Time to Move: Omega Manufacture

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The building is an environmental friendly optimized for production, and constructed in concrete and wood.

The visit began with the automated central stock warehouse. The warehouse is built in the center of the factory for optimal operations. Totally automated with robots, only two employees operate the entire system and it runs 24/7. The operations continue after office hours with unmanned operations throughout the night. During this critical night ops, the robots reorganize and optimize the boxes. The space is provided for 30,000 boxes, with about 9% intentionally free to allow free movement for optimal operations.

To robotic arm is mounted on conveyer belt and capable of moving at 4m/s. The entire warehouse is in a sealed room where the oxygen levels is reduced to 15.2% to lower the risk of fire and corrosion.

Omega policy mandates no photography in the building. So we have no more photographs to share after this point.

The architecture is of the building is quite interesting. We were led into an aquarium like room three floors above the entrance. This room had glass walls on 3 sides. Through these glass walls, we can see rows upon rows of watchmakers working in their lab coats. Two additional glass openings allow a top down look into the central storage.

Each operator is enclosed in a laminar box with positive pressure so the environment is dust free. No paper is allowed as that might bring in dust, so the operators get their instructions and note their work by the use of iPads.

On this floor, the T2 operations are performed. This is where the hands are  set on the dial and the movement is encased. About 140 operators work on the floor, a total of about 350 operators in the entire factory. This is hand worked production in an industrial scale. Making some 700,000 watches a year. Each Omega watch is touched by about 20 operators from start to finish.

Next floor up is the METAS certification by the Federal Institute of Meteology. The office is not owned by Omega, but operates independently within the Omega building. This is a government institute responsible for maintaining standards for Switzerland. They set standards like the length of 1m, the mass of 1kg. In this capacity, they work with Omega to set the standards of watch precision. In the office, the METAS staff are responsible for ensuring the standards are met. Random testing is carried out by these staff here.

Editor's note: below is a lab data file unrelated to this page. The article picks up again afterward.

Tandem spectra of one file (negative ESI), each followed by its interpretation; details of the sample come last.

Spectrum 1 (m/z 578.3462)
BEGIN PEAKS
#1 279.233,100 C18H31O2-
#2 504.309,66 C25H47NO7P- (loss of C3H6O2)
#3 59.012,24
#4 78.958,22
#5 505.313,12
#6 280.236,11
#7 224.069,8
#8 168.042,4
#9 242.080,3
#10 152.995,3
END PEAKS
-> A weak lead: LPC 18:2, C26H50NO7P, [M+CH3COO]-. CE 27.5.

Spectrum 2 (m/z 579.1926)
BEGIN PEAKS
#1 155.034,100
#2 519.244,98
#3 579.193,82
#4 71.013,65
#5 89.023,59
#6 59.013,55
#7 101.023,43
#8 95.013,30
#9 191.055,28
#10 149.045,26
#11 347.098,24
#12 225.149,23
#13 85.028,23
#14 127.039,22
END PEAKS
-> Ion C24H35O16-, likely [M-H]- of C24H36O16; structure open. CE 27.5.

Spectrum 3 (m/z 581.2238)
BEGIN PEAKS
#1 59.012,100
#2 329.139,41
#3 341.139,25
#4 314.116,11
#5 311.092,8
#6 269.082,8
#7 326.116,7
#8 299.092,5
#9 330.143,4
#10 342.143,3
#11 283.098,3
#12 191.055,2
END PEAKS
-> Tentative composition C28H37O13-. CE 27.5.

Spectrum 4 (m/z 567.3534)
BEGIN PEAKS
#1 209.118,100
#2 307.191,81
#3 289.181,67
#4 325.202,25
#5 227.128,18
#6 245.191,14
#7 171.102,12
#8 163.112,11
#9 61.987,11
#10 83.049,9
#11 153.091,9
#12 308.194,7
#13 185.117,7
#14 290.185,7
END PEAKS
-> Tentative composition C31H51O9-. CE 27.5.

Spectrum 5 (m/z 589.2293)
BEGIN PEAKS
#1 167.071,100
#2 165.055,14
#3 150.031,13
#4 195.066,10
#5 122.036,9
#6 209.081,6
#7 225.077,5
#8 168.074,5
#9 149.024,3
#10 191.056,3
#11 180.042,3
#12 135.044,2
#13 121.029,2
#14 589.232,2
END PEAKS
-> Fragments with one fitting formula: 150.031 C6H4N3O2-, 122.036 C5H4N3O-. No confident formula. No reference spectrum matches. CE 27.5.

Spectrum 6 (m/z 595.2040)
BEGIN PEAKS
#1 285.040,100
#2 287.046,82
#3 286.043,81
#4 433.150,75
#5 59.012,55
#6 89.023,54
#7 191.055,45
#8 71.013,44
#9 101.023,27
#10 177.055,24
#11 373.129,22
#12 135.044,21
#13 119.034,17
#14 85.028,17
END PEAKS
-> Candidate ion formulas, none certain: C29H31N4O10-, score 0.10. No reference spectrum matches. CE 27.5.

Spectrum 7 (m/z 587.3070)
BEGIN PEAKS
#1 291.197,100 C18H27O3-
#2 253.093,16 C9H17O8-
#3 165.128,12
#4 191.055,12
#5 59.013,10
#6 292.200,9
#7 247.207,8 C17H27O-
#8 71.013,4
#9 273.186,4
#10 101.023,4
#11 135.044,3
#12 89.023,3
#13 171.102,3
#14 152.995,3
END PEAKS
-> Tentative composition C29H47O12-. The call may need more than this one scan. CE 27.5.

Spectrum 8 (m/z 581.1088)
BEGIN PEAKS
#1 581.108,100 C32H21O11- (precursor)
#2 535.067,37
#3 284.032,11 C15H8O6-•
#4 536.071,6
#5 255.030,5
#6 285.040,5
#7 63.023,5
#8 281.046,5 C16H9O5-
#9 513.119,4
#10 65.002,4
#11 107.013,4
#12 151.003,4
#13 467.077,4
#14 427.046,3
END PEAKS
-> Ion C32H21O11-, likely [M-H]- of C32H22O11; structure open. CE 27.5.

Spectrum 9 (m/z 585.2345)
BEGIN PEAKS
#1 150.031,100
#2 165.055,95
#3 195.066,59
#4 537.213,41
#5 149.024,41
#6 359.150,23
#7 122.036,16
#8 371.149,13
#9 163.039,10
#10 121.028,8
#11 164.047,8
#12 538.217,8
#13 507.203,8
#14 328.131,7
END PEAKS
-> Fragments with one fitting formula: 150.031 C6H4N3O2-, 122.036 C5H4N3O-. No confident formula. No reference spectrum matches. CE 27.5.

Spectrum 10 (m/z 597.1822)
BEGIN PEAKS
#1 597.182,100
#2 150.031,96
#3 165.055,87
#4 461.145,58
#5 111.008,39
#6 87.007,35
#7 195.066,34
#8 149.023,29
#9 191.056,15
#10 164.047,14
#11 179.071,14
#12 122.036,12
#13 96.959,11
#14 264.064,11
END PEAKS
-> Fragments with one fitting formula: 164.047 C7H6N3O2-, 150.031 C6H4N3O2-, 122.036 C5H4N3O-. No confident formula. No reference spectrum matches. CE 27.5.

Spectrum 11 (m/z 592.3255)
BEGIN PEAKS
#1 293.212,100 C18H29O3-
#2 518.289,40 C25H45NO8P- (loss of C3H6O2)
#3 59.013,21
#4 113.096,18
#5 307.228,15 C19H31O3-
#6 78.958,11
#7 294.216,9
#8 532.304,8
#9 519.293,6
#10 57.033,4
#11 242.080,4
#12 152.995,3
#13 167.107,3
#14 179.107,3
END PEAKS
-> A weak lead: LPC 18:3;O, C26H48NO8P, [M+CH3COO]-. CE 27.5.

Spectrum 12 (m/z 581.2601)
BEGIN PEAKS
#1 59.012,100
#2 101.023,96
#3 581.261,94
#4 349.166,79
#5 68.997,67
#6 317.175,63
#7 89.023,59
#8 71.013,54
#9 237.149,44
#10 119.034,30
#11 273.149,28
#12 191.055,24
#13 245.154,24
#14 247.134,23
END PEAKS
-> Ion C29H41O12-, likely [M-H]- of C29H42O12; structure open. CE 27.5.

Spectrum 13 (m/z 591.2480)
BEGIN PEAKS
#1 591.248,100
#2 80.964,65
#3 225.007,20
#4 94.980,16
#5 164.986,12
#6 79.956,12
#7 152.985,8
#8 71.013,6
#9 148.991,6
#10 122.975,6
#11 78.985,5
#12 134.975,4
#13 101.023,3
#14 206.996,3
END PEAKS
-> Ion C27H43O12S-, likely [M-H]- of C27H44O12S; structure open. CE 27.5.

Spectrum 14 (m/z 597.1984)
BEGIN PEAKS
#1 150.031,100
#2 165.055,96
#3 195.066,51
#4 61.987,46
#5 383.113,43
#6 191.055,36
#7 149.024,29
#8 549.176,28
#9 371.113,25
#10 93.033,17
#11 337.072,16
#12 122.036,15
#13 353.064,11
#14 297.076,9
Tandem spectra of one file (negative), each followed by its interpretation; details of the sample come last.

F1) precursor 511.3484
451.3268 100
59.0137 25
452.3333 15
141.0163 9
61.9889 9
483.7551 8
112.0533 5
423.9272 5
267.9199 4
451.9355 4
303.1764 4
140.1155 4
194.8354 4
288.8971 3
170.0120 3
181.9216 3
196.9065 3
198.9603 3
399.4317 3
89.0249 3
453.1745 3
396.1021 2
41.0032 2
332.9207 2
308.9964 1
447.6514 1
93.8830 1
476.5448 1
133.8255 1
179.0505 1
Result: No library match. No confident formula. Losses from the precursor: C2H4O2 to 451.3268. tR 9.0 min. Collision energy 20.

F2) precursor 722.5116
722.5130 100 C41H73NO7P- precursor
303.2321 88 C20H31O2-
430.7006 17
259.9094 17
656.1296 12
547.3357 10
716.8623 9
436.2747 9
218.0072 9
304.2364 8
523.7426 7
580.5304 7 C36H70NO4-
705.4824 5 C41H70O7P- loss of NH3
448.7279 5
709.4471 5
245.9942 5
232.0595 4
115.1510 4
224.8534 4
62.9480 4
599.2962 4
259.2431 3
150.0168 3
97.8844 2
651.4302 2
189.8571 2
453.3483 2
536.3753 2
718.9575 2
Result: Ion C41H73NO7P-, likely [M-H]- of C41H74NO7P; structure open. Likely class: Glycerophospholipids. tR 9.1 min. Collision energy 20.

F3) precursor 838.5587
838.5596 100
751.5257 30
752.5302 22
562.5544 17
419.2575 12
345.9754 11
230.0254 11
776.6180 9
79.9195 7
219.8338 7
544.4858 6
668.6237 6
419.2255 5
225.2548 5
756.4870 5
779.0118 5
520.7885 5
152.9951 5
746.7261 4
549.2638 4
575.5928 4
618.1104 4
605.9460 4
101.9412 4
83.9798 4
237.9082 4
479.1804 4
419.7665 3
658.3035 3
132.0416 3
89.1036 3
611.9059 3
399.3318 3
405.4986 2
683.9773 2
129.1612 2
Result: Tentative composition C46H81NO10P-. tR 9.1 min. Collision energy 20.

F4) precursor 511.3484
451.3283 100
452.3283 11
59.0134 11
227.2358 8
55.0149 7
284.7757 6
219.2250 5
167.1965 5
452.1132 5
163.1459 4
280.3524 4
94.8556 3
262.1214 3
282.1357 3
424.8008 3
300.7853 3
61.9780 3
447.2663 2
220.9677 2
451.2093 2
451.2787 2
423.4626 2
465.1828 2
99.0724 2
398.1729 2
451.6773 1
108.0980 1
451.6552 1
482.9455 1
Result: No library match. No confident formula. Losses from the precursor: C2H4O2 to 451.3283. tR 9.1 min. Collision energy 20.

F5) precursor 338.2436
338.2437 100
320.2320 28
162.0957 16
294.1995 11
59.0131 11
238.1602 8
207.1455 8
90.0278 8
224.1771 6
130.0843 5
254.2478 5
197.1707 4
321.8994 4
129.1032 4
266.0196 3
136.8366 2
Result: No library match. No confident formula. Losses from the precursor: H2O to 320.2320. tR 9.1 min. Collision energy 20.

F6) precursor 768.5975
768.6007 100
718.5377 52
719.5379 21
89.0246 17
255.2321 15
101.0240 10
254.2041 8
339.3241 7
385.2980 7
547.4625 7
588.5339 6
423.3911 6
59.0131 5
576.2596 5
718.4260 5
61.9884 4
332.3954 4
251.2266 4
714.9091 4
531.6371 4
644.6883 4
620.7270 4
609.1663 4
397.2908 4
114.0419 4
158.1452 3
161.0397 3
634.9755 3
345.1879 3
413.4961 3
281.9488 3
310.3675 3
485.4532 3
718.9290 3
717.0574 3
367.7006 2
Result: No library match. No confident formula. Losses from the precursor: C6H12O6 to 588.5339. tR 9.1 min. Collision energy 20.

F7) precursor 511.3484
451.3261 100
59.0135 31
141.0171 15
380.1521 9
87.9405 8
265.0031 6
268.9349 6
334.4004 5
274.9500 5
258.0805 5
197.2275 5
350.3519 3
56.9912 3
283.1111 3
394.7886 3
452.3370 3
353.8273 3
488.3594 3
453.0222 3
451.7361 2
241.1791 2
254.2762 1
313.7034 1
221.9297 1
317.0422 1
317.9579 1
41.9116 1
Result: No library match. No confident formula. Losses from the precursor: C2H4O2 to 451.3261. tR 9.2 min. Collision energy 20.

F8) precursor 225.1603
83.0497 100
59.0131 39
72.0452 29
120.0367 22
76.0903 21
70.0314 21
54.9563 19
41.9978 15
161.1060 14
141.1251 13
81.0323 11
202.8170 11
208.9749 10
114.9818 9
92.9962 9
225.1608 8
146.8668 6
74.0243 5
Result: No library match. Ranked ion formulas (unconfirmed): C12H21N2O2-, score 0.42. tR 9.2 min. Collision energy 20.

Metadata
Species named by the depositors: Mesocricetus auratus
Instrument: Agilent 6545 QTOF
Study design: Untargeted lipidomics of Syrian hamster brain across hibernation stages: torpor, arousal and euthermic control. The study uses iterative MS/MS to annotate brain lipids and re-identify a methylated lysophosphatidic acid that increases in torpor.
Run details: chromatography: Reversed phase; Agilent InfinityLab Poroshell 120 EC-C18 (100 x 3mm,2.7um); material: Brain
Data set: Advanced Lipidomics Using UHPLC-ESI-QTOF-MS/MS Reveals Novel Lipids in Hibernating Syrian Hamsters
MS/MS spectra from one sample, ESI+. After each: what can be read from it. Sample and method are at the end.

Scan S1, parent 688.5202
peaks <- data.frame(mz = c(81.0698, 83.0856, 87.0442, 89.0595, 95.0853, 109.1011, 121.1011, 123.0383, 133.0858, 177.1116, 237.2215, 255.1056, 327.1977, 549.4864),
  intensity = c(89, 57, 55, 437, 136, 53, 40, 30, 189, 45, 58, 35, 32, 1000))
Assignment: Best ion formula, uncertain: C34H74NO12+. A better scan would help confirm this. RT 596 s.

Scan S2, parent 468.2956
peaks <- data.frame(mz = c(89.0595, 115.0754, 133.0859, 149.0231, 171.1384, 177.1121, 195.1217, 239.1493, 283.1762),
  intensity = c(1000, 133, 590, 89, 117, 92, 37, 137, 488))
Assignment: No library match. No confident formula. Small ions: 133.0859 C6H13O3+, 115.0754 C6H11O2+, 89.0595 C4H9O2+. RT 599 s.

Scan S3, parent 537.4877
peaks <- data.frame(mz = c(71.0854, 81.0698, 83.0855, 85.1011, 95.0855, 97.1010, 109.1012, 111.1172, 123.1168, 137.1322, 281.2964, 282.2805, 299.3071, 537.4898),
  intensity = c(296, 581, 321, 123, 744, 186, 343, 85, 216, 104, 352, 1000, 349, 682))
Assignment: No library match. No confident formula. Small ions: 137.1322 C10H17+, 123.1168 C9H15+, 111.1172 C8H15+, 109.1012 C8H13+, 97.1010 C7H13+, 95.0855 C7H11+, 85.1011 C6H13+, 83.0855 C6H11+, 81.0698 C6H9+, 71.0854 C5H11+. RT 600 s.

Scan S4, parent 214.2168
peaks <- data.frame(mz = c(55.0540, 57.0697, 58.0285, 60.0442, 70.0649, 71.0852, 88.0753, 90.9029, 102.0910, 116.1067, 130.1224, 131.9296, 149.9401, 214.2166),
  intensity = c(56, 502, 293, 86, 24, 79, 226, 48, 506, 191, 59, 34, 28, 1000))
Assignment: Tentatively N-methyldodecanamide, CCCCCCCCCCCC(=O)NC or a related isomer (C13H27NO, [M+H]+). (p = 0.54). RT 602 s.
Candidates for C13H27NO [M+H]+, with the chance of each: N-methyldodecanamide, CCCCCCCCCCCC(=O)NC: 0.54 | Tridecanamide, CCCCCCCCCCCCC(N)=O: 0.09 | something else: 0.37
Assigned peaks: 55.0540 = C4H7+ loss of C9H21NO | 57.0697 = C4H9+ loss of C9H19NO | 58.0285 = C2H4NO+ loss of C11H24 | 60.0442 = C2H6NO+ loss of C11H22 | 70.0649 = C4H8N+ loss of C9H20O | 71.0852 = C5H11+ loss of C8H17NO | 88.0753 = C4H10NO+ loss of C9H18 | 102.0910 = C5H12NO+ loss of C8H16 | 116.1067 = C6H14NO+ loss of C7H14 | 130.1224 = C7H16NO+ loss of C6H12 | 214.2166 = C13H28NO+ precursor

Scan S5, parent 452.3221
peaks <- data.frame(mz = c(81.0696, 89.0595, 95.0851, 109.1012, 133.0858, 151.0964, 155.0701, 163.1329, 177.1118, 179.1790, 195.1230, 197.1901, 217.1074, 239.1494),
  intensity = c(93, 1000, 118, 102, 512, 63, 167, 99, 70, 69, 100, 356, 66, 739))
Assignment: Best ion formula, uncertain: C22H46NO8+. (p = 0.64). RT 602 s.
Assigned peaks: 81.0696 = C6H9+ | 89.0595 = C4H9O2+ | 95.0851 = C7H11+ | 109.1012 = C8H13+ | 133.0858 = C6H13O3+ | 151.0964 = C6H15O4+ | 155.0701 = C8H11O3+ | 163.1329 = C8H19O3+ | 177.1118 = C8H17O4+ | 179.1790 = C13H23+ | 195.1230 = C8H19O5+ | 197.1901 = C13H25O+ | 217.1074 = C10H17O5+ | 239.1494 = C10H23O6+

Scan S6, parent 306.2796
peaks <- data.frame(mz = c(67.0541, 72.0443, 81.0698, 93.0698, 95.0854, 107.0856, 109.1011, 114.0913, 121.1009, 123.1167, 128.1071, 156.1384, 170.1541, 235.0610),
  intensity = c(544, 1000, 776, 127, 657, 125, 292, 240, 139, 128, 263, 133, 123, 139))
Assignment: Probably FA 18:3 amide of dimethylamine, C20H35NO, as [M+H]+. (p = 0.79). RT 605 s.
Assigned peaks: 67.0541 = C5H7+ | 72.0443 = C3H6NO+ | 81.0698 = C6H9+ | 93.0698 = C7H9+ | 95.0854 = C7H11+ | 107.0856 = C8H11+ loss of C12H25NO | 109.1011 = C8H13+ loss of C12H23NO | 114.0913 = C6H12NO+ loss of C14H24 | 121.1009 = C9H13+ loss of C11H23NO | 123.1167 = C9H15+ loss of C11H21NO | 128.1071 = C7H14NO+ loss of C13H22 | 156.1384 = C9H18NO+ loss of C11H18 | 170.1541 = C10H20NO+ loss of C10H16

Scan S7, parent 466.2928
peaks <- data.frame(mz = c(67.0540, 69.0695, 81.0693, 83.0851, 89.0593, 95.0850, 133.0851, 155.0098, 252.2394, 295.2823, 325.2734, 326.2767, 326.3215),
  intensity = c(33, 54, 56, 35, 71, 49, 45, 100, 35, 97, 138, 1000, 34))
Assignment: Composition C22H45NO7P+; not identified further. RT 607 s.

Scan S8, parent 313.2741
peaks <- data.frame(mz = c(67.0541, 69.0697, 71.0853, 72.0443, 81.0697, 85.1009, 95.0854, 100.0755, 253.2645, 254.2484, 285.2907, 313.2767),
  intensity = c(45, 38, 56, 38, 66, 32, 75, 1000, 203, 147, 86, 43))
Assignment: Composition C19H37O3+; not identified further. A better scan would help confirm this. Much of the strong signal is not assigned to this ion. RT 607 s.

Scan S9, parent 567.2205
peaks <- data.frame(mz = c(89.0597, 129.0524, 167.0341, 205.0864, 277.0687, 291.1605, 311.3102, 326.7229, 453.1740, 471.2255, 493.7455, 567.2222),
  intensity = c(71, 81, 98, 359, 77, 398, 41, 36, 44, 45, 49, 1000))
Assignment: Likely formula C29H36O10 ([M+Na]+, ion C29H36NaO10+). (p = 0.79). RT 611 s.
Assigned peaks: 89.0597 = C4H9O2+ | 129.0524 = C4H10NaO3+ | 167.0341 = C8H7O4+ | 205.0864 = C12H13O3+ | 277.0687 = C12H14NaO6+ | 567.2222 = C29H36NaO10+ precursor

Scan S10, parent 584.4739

On the same floor, but outside of the METAS room, all other testing are being carried out by Omega personnel. Here the tests are made to 100% of the watches. Among the tests, is the 15,000 Gauss magnetic field test is performed with the use of one of the two giant magnets here. As a reference, 15,000 Gauss is the field strength inside an MRI.

The same floor houses the laser engraving machines which put serial numbers and other markings.

T3 is also performed in the facility. This is located on the first floor. T3 is the final assembly step where the watch head is attached to the bracelet. This process is cheekily nicknamed “marriage”. Documentation tags like the Master Chronometer Certificate is also attached here and the final watch is put into a sealed plastic for shipping.

With that, we concluded the manufacture visit. We hope it gives a small glimpse into the Omega behemoth.

Peter Chong
Live from Biel.



  1. Watch lover on

    Why rush? You’re writing about a luxury brands operation, not a natural disaster. No ones going to die because you didn’t publish this ASAP.
    Just seems sloppy and a poor reflection of the quality of this site. If I wanted a poorly written, rushed story I’ll just go on the forums.

    • We do two kinds of write ups. We started the Live from series in SIHH this year with the immediate, raw style and have gotten excellent reception. Servers crashed the first day of SIHH because of the extraordinary demand, and we already have a rather large server farm (1TB data served on normal months). And luckily we recovered within an hour as our service provider worked hard to do that.

      So there are many who like this on-the-fly style. If you prefer considered articles, we have those too, and appreciate that you read those.

      As I see it, more choices is a good thing.

  2. Nice article about the operations at Omega, but did anybody bother to proofread this? There are many many grammatical and syntactical errors throughout. A 6th grade teacher would hand it back to the student for a re-write.

    • Peter Chong on

      The article was not proof read. And written on the fly as we walked through the manufacture. And was published as we completed the visit. Apologies for the errors but we wanted to get this out as fast as possible.